Tech Talk: Mercedes engine advantage explained
|17 April 2014 by TF1T Staff | M||Tweet
Mercedes have an obvious advantage over their rivals in the power unit department thanks to a clever design innovation which has been widely discussed.
As you can see in our power unit diagram of the Mercedes V6 above, they have split the turbo. The 'turbo cool' (charge air) is located at the front of the engine near the driver, whereas the 'turbo hot' is at the back of the engine toward the exhaust outlet.
This is unique to the Mercedes power unit. The reason for this is to keep the charge air (blue) as cool as possible. As you can see on the Renault V6 diagram below, the French manufacturer has followed the traditional route of placing the compressor and turbine together.
The heat generated by the red turbo transfers to the blue, reducing its efficiency. Despite some heat shielding between the two, heat transfer still occurs. To make matters worse, the MGU-H to the left creates additional heat.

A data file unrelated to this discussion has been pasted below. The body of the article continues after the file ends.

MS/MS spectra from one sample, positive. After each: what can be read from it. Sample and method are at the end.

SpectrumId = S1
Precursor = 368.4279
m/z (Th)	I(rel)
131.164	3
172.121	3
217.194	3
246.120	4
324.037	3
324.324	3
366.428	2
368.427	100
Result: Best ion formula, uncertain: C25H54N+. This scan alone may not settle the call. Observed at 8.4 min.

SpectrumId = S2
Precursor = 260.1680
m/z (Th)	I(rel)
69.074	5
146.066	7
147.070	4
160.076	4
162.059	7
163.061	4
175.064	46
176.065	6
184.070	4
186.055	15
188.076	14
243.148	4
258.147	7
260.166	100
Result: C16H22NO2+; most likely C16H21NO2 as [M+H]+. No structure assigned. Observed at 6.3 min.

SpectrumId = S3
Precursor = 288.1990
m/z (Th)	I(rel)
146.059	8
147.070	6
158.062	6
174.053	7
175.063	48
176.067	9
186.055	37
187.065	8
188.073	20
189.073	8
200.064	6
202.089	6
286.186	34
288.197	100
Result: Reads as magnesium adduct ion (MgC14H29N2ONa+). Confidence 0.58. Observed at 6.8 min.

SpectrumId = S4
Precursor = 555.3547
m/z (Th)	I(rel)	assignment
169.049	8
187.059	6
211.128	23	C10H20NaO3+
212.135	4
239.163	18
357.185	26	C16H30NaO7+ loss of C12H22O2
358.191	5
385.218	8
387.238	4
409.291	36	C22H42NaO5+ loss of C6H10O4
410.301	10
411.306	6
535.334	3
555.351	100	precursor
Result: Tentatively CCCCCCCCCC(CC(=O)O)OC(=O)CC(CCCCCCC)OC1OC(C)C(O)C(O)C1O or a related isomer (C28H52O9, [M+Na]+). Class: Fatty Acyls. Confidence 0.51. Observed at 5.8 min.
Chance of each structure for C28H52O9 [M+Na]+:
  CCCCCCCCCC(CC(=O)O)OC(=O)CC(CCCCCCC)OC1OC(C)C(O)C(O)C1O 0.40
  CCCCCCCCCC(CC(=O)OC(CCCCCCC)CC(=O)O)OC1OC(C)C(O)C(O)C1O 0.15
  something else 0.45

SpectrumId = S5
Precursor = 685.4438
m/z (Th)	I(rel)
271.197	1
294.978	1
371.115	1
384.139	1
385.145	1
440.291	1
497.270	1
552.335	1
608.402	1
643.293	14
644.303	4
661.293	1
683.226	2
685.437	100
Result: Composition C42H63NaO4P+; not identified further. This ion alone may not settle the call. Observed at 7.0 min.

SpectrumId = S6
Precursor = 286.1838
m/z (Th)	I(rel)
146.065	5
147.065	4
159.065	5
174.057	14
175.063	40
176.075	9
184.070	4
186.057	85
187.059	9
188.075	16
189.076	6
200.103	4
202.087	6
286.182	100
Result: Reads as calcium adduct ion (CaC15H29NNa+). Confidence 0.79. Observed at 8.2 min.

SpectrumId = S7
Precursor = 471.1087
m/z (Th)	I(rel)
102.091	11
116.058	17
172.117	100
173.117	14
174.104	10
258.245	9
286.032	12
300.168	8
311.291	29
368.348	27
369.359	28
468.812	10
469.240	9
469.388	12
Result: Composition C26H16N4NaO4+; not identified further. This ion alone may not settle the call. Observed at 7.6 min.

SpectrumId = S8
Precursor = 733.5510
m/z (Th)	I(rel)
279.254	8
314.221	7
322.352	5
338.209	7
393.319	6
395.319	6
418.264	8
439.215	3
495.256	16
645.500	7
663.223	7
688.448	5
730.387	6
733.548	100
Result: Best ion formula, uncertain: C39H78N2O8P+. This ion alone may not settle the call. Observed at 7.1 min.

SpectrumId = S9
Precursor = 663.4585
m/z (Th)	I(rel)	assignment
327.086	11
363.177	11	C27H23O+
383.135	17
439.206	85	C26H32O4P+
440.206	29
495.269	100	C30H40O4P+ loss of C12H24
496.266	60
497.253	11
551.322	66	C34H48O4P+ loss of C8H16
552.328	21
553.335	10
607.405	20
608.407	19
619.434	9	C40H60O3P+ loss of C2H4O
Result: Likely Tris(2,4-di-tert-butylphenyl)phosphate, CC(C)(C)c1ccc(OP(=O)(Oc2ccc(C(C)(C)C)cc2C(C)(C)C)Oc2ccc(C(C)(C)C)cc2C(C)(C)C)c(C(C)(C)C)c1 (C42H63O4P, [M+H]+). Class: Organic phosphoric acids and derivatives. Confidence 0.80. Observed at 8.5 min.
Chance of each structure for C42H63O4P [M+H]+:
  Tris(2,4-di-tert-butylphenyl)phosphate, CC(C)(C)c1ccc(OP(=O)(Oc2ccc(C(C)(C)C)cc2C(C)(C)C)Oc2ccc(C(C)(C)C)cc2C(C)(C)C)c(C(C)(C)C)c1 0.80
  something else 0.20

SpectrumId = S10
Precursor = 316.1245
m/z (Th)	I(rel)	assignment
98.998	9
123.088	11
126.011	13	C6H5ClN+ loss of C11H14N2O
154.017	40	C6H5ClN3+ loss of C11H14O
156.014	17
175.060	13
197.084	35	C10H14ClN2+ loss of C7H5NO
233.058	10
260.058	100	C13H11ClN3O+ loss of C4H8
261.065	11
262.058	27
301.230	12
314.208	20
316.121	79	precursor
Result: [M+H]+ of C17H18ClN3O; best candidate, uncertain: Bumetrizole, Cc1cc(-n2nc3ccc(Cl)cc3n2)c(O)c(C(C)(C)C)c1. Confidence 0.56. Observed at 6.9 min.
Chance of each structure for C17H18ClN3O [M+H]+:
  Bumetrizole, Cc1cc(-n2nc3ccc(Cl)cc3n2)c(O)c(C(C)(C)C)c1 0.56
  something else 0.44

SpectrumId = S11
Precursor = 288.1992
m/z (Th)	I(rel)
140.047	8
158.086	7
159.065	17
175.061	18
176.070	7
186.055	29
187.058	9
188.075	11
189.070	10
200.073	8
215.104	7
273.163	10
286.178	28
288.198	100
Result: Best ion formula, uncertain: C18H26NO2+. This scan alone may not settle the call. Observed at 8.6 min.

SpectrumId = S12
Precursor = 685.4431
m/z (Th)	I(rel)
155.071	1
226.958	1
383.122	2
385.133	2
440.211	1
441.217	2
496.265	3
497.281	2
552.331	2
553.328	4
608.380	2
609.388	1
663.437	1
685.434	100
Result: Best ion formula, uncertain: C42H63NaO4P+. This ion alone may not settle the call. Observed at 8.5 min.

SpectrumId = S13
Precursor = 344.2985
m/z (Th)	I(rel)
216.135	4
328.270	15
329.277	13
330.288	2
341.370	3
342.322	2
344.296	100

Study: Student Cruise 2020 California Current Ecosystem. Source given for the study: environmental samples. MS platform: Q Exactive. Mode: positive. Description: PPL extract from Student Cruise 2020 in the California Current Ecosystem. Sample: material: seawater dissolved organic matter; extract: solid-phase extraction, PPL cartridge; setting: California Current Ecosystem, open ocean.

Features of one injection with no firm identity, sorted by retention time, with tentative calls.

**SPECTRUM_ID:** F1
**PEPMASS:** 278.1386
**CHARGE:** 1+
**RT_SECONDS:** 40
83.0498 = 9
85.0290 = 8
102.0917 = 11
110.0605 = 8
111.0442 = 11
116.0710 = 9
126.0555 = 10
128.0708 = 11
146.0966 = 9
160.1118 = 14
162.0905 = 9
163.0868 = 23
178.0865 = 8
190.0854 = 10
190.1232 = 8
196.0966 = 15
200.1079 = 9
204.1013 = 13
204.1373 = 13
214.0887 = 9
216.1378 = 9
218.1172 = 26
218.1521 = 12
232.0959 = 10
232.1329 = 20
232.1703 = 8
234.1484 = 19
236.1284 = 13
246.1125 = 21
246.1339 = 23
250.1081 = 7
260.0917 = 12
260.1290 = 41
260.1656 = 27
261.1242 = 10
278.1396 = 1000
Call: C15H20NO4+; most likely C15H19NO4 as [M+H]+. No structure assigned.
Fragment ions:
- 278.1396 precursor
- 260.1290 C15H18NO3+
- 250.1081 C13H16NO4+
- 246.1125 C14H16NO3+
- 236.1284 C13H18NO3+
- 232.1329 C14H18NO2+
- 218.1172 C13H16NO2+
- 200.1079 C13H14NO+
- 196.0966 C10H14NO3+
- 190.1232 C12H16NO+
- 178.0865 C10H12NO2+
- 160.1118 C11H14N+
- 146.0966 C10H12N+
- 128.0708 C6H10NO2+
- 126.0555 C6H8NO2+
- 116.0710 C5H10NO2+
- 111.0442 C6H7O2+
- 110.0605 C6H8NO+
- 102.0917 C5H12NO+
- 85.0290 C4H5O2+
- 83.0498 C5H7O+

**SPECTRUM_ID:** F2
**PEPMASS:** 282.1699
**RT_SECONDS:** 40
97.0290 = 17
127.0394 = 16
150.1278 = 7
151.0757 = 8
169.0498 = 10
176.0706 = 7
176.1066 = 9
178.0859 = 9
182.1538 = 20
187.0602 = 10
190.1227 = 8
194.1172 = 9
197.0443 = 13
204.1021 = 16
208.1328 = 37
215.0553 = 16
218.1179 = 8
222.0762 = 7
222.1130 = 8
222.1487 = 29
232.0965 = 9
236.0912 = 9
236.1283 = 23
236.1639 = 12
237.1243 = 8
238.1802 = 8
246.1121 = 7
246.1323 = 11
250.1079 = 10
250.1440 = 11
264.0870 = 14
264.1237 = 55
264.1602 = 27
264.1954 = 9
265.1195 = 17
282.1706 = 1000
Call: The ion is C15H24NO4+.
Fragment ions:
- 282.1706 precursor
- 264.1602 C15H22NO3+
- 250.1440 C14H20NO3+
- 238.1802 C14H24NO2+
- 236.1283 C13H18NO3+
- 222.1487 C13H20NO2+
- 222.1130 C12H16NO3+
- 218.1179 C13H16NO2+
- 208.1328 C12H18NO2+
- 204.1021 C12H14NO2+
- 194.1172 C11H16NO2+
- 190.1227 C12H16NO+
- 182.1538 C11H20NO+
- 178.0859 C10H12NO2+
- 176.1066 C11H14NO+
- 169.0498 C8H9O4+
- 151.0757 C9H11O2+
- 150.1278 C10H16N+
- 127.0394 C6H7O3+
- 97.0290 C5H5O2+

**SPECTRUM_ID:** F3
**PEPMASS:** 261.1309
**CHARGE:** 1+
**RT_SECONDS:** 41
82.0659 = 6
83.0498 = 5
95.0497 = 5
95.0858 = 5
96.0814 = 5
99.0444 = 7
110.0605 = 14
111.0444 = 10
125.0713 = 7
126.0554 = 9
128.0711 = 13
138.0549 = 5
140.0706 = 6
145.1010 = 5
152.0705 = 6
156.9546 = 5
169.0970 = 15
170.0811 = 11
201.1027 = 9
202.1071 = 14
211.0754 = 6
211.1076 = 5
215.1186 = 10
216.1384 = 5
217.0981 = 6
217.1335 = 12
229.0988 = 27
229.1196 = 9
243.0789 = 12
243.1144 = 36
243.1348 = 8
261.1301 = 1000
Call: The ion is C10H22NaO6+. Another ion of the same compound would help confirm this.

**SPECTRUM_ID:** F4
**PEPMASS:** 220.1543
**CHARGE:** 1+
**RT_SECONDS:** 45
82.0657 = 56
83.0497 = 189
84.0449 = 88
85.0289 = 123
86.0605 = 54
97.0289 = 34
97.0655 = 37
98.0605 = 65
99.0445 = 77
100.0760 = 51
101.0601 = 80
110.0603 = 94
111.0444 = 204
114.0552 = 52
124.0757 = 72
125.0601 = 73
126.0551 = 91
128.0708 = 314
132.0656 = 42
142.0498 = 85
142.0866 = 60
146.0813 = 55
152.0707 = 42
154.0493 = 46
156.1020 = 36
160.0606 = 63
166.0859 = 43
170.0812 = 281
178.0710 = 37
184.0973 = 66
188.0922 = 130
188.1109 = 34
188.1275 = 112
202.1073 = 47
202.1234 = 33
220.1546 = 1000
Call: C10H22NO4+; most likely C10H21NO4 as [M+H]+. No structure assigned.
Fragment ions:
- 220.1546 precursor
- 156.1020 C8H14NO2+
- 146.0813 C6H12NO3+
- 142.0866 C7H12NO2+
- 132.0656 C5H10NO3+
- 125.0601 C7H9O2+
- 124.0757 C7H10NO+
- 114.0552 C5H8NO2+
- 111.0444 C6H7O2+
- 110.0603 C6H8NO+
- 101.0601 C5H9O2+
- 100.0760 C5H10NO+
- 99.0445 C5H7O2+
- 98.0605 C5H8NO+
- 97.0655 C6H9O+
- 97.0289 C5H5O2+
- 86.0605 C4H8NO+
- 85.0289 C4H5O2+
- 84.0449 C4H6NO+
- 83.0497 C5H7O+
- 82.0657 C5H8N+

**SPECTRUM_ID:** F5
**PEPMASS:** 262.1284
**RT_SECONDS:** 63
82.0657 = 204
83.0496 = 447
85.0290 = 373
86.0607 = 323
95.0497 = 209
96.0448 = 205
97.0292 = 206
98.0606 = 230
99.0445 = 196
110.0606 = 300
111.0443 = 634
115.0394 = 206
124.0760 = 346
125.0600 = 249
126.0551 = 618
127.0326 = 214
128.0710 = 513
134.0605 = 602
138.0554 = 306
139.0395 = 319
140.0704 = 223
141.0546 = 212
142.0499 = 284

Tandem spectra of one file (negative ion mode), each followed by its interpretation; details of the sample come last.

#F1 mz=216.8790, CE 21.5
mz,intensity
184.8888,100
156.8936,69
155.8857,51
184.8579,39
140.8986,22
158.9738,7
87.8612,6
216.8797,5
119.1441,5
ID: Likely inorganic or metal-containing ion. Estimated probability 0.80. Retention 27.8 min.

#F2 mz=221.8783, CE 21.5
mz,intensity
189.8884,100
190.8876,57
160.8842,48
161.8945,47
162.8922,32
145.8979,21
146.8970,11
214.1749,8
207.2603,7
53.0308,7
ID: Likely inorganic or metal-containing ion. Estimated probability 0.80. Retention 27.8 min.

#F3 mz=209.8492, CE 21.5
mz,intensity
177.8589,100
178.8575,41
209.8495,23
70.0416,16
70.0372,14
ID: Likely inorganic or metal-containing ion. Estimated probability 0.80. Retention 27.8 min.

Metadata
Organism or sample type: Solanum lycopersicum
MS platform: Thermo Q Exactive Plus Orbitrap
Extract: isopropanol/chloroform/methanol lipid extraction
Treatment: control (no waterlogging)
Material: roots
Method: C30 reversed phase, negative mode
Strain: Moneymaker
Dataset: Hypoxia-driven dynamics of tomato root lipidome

Mercedes have circumnavigated this problem. A shaft running through the 'V' of the engine block keeps the turbo connected, but keeps the cooler element away from the heat generated by the MGU-H and the turbo heat.
A cooler charge air increases the efficiency of the turbo and thus increases the power from the engine. It also means Mercedes have to run less cooling pipework. That has other tangible benefits such as saving weight, allowing them to run a smaller intercooler which reduces the need for large sidepods which increases airflow to the diffuser, making it more efficient.
Another bonus comes from the fact that the MGU-H is located in the middle. This could allow Mercedes to have either or both sides working through one-way clutches, making the complete unit more efficient.
The way in which this system generates electrical power, feeding the MGU-K, again increases power and reduces turbo-lag, providing immediate power the driver.